The huge waves are being produced because currents are trapped by very strong winds moving in the same direction the storm’s motion. The center’s Tropical Analysis and Forecast Branch is tweeting about the phenomenon.
The center of the storm is about 485 miles (785 kilometers) out to sea, with tropical-storm-force winds extending outward up to 175
miles (280 kilometers).



Florence poses a new threat for rural, struggling towns
PRINCEVILLE, N.C. (AP) – Monster Hurricane Florence is taking aim at parts of the Carolinas were many families struggle to get by, and who may lack the money to flee or recover after the damage is done.
The director of the Hazards and Vulnerability Research Institute at the University of South Carolina says Florence’s predicted path means trouble for some of the poorest communities in the region. Susan Cutter says she fears there are a lot of people in low-lying, flood-prone areas who aren’t leaving because they had nowhere to go and no resources to get there.
Beaufort (BOW-fort) County along North Carolina’s Pamlico Sound is pressing school system buses into service Wednesday moving residents living in flood-prone areas to higher ground and the local high school that will shelter up to 500 people.



East Coast military bases brace for Florence
NORFOLK, Va. (AP) – The Navy is moving people and ships ahead of Hurricane Florence , and the Air Force and Army are both flying advanced aircraft elsewhere as a safeguard. Some remaining Marines, meanwhile, are digging in their heels.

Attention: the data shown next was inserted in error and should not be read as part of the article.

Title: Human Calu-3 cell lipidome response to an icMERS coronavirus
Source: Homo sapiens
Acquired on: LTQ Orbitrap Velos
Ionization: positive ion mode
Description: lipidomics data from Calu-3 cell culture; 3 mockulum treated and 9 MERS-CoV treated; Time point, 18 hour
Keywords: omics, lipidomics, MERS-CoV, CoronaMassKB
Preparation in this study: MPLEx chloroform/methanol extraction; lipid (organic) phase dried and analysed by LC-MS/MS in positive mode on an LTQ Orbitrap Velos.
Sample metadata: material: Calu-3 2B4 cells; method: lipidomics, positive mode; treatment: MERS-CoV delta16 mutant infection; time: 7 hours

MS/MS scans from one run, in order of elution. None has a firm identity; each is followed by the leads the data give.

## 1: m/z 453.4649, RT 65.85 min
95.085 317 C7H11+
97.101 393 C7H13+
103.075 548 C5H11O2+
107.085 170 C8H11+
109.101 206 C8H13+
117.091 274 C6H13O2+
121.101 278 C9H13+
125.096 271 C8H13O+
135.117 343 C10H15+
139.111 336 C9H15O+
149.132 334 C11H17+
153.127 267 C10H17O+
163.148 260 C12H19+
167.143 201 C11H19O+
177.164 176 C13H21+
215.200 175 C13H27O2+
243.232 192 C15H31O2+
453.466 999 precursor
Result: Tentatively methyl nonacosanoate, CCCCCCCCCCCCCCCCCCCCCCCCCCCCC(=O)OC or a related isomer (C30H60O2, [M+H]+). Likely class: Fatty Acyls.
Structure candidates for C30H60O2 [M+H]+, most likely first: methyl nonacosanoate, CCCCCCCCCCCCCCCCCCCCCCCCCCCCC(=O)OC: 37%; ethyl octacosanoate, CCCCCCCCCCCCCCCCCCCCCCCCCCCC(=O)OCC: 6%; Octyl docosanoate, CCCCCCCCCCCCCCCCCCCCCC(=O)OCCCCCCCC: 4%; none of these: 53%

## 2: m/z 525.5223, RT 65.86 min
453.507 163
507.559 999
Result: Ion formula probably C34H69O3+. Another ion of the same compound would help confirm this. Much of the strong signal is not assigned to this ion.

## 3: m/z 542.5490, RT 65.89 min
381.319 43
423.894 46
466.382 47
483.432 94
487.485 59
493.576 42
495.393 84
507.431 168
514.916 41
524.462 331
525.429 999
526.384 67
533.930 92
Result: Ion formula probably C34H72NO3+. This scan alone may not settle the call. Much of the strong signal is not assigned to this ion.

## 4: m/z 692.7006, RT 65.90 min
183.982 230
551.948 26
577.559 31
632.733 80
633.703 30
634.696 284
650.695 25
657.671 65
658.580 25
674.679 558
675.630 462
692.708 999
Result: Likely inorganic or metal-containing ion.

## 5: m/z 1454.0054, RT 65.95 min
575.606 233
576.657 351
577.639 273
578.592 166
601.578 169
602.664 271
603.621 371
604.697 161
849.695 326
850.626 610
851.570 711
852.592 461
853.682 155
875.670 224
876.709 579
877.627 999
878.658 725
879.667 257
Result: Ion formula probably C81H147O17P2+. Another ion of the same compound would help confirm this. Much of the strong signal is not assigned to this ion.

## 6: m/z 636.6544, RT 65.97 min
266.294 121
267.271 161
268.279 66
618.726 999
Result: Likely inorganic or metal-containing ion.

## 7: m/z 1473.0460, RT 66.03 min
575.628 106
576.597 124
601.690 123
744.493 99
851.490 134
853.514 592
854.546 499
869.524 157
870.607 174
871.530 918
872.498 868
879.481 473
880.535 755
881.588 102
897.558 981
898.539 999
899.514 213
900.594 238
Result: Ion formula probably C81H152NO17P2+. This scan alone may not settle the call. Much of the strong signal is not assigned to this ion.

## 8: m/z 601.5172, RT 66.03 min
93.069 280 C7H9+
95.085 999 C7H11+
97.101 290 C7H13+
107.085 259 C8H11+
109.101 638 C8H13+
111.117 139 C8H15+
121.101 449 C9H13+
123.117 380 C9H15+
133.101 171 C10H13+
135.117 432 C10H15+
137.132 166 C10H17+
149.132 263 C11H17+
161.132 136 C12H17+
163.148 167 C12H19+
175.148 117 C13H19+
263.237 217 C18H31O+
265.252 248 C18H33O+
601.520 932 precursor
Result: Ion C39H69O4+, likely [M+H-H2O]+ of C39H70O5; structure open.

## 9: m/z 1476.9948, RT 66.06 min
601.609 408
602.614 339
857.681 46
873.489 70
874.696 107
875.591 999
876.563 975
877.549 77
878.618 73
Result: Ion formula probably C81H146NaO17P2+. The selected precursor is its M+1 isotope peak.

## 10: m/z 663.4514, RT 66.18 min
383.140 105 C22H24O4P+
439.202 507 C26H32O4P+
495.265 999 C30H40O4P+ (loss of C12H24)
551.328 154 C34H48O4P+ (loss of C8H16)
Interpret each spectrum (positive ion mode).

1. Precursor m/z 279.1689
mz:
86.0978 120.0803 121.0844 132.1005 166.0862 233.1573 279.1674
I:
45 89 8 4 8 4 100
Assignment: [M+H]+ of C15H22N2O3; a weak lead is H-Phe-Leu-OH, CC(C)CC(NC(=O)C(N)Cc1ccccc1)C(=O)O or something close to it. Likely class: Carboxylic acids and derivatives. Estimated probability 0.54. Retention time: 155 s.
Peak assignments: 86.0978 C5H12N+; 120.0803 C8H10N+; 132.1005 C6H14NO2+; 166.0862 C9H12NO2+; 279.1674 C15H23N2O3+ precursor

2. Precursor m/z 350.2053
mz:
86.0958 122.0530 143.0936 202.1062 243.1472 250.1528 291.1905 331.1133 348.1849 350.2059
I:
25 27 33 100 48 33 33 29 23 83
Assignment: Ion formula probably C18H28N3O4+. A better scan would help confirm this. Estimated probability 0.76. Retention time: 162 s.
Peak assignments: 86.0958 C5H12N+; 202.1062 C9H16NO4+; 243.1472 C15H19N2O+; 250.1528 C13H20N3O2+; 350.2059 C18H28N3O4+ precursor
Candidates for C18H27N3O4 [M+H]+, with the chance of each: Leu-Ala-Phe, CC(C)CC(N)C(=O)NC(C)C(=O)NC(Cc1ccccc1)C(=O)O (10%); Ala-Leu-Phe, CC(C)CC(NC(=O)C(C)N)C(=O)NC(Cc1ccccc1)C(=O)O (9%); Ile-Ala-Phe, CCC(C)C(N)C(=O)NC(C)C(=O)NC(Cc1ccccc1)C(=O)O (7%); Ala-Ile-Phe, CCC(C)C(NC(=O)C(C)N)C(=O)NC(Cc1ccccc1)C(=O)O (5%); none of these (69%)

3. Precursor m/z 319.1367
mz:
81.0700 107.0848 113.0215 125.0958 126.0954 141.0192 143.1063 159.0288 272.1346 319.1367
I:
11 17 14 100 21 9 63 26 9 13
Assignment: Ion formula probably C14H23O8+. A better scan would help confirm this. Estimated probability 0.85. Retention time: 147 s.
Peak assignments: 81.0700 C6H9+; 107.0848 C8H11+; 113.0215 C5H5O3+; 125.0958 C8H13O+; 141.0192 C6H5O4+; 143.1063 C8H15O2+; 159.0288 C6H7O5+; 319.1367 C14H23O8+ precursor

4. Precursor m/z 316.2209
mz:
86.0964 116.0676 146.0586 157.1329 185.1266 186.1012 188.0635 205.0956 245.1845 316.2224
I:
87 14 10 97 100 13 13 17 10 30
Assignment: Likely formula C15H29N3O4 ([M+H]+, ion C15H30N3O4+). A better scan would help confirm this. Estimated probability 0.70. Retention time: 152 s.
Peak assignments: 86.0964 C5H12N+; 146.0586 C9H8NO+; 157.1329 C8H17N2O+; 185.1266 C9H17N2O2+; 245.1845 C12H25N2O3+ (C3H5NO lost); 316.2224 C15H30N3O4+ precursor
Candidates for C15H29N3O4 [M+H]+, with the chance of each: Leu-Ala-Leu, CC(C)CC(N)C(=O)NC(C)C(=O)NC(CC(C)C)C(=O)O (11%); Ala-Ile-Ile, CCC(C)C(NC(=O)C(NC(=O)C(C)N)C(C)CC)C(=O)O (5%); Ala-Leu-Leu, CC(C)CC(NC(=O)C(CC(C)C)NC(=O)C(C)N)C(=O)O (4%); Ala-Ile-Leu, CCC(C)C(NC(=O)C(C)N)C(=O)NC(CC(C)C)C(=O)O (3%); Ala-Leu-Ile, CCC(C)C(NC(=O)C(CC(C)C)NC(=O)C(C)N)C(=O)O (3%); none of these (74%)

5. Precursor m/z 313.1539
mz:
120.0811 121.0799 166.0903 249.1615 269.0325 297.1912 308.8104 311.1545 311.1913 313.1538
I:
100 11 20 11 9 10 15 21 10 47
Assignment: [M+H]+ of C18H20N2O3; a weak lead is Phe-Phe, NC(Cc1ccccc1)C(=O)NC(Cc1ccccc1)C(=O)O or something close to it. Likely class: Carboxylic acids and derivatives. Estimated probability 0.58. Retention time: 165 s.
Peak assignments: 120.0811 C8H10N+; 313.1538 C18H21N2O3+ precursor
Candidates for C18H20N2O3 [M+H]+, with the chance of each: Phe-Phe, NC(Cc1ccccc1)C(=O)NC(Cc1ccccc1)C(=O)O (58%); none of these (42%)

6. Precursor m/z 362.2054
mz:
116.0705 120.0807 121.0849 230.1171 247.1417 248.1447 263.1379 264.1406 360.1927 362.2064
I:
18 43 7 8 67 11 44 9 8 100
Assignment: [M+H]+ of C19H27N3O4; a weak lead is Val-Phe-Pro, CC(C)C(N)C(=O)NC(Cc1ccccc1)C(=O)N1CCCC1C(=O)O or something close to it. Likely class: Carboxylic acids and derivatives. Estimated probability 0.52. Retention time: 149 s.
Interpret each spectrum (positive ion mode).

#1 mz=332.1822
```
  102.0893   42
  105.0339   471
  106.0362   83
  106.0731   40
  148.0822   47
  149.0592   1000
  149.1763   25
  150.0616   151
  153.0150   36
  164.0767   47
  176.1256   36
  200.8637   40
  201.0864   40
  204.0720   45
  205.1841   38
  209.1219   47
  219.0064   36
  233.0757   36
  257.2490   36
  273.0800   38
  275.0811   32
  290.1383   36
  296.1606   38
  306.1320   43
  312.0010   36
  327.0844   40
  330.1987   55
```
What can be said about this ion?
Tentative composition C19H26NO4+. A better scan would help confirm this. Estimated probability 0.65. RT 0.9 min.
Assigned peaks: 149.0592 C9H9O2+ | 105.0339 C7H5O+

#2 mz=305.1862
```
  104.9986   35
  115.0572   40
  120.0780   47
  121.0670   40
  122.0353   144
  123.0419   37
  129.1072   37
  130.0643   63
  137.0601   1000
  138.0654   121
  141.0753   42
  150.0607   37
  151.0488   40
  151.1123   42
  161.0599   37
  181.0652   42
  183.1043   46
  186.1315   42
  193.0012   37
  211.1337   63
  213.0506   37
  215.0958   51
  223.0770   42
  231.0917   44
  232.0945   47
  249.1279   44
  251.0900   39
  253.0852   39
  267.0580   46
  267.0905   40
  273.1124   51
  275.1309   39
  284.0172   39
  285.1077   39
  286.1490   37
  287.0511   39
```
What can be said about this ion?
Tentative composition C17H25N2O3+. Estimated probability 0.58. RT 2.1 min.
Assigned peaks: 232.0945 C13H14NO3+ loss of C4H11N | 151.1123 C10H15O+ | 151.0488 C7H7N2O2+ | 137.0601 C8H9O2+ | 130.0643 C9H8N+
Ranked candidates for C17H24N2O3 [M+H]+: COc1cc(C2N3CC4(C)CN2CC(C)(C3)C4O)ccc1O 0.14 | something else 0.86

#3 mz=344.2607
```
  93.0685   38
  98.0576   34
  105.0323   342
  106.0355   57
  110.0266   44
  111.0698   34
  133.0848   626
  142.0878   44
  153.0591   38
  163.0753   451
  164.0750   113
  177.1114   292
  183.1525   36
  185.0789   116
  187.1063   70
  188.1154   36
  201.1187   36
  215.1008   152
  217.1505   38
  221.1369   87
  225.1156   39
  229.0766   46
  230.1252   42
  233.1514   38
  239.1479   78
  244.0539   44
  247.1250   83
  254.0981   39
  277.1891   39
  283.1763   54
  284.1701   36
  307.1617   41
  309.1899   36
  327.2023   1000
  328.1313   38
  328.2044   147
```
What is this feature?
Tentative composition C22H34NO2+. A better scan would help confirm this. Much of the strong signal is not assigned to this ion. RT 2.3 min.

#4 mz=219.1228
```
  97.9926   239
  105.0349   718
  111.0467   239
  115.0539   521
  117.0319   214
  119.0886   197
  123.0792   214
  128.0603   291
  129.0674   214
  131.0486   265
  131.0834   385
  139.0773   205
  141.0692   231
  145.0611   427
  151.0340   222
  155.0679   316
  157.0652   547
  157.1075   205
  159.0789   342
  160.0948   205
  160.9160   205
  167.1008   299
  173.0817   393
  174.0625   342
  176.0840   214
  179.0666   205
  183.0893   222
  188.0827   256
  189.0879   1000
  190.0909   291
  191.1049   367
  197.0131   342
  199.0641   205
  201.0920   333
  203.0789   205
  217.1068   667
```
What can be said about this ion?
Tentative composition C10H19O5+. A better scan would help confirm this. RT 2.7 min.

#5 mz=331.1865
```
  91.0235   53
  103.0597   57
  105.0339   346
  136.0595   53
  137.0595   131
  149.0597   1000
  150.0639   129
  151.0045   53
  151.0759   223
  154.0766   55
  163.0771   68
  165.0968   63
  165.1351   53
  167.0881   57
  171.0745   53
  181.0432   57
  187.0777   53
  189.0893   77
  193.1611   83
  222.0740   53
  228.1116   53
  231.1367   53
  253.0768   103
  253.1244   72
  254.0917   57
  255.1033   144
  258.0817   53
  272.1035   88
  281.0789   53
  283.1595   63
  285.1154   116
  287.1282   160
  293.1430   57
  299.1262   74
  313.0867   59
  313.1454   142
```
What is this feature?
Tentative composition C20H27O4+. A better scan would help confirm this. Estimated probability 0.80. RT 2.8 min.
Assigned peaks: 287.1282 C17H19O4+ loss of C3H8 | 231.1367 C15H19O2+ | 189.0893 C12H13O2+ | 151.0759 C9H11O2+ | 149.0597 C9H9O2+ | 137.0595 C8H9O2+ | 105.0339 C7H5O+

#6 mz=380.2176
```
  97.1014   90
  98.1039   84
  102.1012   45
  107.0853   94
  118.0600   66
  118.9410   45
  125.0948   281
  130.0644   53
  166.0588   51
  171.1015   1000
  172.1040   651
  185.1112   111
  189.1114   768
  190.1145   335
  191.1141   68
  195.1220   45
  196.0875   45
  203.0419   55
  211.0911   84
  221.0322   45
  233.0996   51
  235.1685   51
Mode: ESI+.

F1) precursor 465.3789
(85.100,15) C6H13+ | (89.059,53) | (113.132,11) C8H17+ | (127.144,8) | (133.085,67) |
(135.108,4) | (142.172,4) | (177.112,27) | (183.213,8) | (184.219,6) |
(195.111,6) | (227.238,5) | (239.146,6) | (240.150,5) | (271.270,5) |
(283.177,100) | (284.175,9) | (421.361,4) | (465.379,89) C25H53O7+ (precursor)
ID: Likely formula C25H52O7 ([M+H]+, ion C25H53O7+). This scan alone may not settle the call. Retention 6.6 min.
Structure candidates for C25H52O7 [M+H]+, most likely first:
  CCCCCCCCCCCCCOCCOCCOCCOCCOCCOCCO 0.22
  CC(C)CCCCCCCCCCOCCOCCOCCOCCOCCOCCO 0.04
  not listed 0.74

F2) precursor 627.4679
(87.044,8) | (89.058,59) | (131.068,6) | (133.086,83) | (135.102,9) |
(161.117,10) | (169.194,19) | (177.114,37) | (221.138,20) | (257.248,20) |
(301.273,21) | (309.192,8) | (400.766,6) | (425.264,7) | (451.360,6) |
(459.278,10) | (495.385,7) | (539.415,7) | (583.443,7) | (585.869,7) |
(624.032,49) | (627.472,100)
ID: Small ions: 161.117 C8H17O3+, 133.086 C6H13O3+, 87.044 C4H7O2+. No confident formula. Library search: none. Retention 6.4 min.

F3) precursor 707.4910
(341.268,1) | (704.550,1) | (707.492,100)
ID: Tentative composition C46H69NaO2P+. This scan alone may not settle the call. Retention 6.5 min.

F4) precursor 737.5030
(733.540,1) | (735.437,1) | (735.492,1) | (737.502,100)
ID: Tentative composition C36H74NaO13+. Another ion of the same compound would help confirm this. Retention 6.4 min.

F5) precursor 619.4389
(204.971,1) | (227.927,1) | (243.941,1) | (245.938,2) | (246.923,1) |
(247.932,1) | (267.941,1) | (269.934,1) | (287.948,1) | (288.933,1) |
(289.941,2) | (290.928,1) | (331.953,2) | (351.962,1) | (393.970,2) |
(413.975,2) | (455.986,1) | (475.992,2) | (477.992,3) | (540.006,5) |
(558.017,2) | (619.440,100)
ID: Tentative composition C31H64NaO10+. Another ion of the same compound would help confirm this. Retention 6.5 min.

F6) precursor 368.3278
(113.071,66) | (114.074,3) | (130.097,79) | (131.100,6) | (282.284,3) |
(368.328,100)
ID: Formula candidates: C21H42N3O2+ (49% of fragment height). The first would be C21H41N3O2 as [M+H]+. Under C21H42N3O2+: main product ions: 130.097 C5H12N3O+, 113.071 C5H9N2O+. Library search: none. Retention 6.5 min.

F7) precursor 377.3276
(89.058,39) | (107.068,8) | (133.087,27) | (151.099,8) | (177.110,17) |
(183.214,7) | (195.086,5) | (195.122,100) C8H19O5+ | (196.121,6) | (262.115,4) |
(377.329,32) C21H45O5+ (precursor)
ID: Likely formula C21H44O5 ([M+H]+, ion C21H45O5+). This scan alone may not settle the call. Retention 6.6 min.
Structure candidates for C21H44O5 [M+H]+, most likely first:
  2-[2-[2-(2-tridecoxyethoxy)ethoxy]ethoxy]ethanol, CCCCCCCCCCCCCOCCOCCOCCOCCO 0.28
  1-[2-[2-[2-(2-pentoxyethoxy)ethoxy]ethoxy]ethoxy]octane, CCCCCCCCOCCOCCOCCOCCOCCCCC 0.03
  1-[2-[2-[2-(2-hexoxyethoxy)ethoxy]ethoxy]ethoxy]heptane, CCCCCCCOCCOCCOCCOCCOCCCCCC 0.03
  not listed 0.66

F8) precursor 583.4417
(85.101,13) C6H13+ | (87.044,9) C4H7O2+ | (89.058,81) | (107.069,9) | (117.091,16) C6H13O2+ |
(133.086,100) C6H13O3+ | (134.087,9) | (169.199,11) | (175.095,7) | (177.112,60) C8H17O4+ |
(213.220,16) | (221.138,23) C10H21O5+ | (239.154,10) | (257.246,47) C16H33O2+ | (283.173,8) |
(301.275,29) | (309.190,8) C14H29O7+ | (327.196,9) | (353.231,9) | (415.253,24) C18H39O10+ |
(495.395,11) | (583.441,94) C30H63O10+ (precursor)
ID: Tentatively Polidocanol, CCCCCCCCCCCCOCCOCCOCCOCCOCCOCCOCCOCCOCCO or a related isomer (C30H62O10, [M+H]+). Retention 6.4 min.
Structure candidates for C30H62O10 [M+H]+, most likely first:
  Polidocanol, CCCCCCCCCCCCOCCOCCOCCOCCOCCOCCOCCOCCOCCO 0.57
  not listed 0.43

While thousands of Marines and their families have already left Camp Lejeune in Jacsksonville, North Carolina, the commanding general said Tuesday that anyone remaining at the base would have food, water and protection despite being in the projected path of the storm.
Some military families and others took to Camp Lejeune’s Facebook page, venting fears and questioning why there was no mandatory evacuation.
Nat Fahy, a spokesman for the command, said the base was the safest place for anyone who had not evacuated already. Shelters on the base are expected to open early Wednesday



Some McDonald’s workers vote to strike over sex harassment
NEW YORK (AP) – McDonald’s workers are going on strike next week.